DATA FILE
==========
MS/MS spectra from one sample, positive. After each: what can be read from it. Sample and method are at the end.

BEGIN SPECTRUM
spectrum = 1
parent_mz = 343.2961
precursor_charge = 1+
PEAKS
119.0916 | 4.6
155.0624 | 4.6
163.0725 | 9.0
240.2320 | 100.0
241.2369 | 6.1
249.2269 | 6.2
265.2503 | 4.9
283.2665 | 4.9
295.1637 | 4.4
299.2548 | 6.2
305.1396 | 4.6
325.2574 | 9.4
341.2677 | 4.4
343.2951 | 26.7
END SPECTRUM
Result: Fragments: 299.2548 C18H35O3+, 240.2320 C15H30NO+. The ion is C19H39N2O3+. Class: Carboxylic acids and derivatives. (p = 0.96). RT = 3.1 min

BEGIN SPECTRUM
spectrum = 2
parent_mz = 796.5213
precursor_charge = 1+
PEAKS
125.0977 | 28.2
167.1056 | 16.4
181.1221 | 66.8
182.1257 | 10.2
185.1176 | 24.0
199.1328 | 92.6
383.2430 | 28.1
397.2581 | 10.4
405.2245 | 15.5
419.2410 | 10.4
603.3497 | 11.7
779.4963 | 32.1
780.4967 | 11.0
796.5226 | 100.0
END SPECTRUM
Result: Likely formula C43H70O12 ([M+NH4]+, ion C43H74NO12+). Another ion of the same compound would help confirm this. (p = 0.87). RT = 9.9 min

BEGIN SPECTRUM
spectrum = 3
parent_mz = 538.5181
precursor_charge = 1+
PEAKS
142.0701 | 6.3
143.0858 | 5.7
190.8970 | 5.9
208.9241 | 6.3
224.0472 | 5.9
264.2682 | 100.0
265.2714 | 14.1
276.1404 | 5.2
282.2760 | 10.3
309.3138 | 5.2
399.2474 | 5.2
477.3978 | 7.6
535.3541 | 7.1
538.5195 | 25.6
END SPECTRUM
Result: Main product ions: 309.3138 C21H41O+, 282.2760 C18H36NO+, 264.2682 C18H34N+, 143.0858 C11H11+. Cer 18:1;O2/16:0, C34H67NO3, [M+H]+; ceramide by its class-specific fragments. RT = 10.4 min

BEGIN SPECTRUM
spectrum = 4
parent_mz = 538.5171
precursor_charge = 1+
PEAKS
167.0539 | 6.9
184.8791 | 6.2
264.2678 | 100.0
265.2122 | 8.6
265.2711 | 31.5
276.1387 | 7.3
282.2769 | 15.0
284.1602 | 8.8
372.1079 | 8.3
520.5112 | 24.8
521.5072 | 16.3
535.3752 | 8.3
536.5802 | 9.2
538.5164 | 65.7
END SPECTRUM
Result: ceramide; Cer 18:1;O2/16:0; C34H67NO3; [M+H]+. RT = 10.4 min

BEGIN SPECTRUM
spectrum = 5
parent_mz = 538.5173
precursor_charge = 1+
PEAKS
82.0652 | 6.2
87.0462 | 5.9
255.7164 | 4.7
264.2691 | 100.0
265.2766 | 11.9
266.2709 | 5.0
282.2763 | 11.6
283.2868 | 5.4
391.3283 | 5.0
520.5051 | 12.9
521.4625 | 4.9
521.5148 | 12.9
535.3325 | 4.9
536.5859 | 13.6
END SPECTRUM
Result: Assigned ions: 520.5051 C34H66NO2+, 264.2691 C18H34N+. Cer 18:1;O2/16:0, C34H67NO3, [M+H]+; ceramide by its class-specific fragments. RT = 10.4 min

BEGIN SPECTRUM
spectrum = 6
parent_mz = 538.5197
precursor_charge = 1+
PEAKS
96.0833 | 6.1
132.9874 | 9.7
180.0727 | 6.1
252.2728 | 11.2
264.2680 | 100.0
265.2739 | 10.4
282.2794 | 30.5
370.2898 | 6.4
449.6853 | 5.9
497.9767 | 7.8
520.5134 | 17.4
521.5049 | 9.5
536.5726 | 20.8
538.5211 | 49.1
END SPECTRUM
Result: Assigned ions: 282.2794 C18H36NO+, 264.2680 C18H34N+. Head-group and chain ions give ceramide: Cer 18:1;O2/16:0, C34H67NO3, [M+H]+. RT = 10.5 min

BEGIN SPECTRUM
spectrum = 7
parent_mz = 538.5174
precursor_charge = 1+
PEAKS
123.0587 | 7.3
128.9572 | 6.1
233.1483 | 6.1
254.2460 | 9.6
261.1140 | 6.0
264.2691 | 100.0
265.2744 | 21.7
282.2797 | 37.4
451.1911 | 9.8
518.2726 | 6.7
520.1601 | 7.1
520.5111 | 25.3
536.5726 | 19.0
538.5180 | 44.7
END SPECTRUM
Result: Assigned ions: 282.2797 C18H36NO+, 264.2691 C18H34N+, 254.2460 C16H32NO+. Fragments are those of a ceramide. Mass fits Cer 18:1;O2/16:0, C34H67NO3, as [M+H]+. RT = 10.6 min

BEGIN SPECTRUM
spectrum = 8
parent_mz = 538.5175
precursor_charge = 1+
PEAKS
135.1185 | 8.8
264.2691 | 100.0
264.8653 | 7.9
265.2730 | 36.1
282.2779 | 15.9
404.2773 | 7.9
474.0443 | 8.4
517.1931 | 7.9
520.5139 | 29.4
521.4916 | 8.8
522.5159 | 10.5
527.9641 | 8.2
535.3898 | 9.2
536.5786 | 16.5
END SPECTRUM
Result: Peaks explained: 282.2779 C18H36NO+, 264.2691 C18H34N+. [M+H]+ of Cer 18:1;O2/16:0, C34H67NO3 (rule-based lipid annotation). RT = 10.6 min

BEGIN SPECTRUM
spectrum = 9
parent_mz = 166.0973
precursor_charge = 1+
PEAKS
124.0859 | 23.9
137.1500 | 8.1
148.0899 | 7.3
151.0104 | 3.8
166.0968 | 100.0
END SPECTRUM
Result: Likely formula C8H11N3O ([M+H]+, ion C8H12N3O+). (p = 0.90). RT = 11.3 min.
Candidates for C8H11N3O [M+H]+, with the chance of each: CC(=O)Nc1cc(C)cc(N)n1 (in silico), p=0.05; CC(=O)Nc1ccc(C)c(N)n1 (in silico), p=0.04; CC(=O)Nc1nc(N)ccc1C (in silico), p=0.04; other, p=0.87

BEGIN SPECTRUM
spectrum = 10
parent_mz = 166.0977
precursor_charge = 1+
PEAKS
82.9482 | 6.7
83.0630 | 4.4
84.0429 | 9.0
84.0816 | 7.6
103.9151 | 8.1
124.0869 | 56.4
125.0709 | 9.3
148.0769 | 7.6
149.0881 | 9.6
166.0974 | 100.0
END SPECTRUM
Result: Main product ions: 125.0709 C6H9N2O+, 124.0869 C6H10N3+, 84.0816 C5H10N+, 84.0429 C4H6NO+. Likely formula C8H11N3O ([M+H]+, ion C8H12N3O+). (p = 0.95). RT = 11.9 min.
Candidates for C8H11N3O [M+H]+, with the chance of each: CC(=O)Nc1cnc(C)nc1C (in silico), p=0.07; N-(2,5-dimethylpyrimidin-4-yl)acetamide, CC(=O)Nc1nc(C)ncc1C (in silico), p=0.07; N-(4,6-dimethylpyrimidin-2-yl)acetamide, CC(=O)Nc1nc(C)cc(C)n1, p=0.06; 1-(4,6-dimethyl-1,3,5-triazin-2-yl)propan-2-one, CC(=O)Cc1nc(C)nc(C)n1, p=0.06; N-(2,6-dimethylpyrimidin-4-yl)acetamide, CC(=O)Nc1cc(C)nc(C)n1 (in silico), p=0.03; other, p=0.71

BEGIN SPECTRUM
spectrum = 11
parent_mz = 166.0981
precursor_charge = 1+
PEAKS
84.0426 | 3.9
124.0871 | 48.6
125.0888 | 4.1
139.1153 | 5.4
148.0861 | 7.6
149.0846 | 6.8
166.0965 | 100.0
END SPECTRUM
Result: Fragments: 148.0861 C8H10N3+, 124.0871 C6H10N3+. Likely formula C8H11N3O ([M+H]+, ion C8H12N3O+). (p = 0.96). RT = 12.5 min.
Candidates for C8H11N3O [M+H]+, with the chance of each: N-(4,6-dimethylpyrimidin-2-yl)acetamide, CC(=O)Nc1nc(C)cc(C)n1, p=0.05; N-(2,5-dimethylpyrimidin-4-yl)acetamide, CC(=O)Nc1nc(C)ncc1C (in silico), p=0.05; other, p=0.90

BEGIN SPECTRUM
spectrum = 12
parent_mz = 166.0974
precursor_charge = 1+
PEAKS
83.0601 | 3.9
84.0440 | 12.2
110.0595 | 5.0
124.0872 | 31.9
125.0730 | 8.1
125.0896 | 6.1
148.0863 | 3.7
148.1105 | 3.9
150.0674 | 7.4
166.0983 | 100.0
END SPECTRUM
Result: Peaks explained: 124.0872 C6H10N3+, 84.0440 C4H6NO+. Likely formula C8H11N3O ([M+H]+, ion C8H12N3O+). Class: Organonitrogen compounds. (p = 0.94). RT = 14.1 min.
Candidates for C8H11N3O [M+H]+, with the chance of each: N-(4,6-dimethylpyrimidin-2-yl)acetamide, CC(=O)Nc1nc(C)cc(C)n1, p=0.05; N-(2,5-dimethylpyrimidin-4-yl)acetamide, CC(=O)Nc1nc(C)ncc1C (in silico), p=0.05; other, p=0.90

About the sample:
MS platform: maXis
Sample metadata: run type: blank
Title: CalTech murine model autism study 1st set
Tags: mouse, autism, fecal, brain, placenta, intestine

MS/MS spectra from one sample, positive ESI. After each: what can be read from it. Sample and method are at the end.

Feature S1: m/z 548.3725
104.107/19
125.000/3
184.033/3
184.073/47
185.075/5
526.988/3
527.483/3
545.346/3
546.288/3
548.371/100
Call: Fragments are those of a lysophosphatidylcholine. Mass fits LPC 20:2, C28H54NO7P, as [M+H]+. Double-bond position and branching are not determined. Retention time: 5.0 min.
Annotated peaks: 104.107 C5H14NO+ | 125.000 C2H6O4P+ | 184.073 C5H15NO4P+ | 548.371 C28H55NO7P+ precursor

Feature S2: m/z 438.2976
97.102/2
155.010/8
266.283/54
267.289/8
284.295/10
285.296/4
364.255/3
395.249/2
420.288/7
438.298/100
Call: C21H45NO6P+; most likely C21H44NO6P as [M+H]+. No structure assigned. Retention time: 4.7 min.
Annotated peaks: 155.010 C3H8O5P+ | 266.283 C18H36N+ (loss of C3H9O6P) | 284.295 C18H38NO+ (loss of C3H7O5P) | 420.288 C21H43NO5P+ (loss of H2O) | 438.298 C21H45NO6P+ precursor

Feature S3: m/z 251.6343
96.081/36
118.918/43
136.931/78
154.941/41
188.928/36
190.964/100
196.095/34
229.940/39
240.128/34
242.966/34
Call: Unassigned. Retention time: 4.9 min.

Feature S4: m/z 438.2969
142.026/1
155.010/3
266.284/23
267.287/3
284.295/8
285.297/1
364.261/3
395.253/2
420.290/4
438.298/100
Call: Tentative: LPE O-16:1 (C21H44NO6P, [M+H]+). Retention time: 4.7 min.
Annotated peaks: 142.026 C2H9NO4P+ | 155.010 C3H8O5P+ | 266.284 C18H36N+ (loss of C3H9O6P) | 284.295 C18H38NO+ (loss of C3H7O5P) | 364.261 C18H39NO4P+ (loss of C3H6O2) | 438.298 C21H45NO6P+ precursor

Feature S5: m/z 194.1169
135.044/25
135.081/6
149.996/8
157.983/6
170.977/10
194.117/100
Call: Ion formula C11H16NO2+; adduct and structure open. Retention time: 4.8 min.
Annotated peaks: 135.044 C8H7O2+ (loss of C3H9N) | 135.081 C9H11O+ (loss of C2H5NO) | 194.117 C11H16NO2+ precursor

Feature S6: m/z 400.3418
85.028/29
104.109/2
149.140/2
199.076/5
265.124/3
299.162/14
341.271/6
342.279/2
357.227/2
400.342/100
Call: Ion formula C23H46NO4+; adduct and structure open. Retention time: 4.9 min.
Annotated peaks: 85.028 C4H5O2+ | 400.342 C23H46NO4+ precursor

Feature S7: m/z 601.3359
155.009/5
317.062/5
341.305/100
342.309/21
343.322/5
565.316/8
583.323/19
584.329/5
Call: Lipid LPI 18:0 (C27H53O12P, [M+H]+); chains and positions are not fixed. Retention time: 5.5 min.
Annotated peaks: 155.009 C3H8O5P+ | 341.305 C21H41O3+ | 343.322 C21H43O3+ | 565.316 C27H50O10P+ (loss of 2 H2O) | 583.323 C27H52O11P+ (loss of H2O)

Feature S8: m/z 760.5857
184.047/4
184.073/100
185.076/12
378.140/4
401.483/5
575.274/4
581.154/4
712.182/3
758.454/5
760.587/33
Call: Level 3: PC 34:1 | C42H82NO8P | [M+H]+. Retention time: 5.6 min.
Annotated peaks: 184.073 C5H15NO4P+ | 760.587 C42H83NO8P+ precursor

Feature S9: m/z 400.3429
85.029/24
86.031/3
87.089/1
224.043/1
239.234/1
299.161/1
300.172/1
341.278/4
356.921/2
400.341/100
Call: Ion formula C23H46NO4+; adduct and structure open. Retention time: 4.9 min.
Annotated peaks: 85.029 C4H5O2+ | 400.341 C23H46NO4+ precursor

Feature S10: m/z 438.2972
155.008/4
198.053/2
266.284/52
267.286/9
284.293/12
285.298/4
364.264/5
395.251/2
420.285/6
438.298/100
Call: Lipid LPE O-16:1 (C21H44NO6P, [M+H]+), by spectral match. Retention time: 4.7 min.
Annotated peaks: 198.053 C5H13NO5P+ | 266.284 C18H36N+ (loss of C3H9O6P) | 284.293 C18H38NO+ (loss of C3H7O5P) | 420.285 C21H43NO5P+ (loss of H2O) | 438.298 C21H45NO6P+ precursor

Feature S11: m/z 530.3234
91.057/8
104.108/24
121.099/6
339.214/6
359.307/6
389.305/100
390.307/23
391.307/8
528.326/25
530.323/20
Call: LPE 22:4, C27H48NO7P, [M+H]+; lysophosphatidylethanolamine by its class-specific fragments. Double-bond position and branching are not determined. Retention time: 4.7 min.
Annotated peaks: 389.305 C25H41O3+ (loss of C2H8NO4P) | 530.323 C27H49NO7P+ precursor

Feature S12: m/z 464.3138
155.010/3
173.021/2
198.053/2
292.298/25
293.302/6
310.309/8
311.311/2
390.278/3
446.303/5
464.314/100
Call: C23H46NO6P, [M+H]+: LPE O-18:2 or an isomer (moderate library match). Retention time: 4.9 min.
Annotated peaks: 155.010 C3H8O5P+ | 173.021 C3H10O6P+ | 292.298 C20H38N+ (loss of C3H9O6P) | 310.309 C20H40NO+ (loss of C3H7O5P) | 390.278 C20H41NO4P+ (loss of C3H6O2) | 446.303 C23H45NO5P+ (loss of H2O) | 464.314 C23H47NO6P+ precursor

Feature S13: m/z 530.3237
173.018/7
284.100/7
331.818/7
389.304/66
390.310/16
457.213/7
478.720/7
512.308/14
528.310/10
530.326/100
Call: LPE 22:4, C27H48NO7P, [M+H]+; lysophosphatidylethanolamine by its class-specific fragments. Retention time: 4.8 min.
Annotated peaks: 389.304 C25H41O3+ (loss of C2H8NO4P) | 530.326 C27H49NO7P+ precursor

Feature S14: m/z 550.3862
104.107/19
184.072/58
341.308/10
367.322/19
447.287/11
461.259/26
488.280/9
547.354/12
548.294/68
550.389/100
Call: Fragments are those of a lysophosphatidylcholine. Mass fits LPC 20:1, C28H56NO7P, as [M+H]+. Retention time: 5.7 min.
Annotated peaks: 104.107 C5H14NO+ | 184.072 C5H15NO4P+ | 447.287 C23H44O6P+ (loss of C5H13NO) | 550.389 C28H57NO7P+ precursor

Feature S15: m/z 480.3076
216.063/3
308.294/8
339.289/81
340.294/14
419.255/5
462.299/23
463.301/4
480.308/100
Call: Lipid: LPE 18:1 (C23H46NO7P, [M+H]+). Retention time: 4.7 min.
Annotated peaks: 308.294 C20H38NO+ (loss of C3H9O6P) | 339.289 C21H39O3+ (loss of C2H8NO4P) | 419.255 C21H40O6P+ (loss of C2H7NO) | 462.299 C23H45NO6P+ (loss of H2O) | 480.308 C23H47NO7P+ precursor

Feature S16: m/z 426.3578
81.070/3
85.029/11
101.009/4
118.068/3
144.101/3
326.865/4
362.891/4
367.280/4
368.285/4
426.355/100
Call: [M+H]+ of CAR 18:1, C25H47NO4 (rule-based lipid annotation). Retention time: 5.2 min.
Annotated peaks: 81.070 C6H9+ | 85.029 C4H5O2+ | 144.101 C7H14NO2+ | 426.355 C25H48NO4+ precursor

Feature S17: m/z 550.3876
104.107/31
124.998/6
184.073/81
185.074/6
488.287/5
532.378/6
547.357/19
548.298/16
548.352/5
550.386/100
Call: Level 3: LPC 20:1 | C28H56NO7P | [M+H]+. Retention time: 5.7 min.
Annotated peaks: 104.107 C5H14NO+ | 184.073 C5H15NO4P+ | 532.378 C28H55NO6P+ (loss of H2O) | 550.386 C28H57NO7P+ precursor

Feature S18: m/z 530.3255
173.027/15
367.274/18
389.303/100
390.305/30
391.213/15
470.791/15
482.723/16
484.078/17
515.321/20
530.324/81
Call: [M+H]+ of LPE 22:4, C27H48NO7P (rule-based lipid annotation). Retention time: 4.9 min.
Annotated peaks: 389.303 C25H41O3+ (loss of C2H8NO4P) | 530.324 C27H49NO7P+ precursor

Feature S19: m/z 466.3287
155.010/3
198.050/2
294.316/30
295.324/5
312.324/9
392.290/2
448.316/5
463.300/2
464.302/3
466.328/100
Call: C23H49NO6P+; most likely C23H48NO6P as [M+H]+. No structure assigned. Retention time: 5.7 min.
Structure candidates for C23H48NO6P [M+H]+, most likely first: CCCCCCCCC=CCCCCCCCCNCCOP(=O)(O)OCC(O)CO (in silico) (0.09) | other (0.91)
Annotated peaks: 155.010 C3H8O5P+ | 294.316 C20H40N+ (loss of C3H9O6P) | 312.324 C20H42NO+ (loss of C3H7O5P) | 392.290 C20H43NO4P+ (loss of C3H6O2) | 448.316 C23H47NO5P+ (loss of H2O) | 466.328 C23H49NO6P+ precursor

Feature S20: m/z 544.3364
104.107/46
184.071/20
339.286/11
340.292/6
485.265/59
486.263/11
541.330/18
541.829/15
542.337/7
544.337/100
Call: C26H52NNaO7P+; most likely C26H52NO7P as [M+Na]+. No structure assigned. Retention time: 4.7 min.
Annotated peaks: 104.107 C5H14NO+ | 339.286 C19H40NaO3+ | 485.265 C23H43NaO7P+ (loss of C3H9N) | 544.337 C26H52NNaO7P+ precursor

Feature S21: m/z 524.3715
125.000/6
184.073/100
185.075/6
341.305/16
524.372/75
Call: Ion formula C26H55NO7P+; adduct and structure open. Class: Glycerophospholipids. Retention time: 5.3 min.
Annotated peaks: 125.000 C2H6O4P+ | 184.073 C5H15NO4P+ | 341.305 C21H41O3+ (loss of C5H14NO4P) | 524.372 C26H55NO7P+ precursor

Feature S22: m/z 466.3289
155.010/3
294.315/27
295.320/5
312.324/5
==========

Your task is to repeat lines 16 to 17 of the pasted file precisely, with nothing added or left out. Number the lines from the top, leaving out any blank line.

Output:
299.2548 | 6.2
305.1396 | 4.6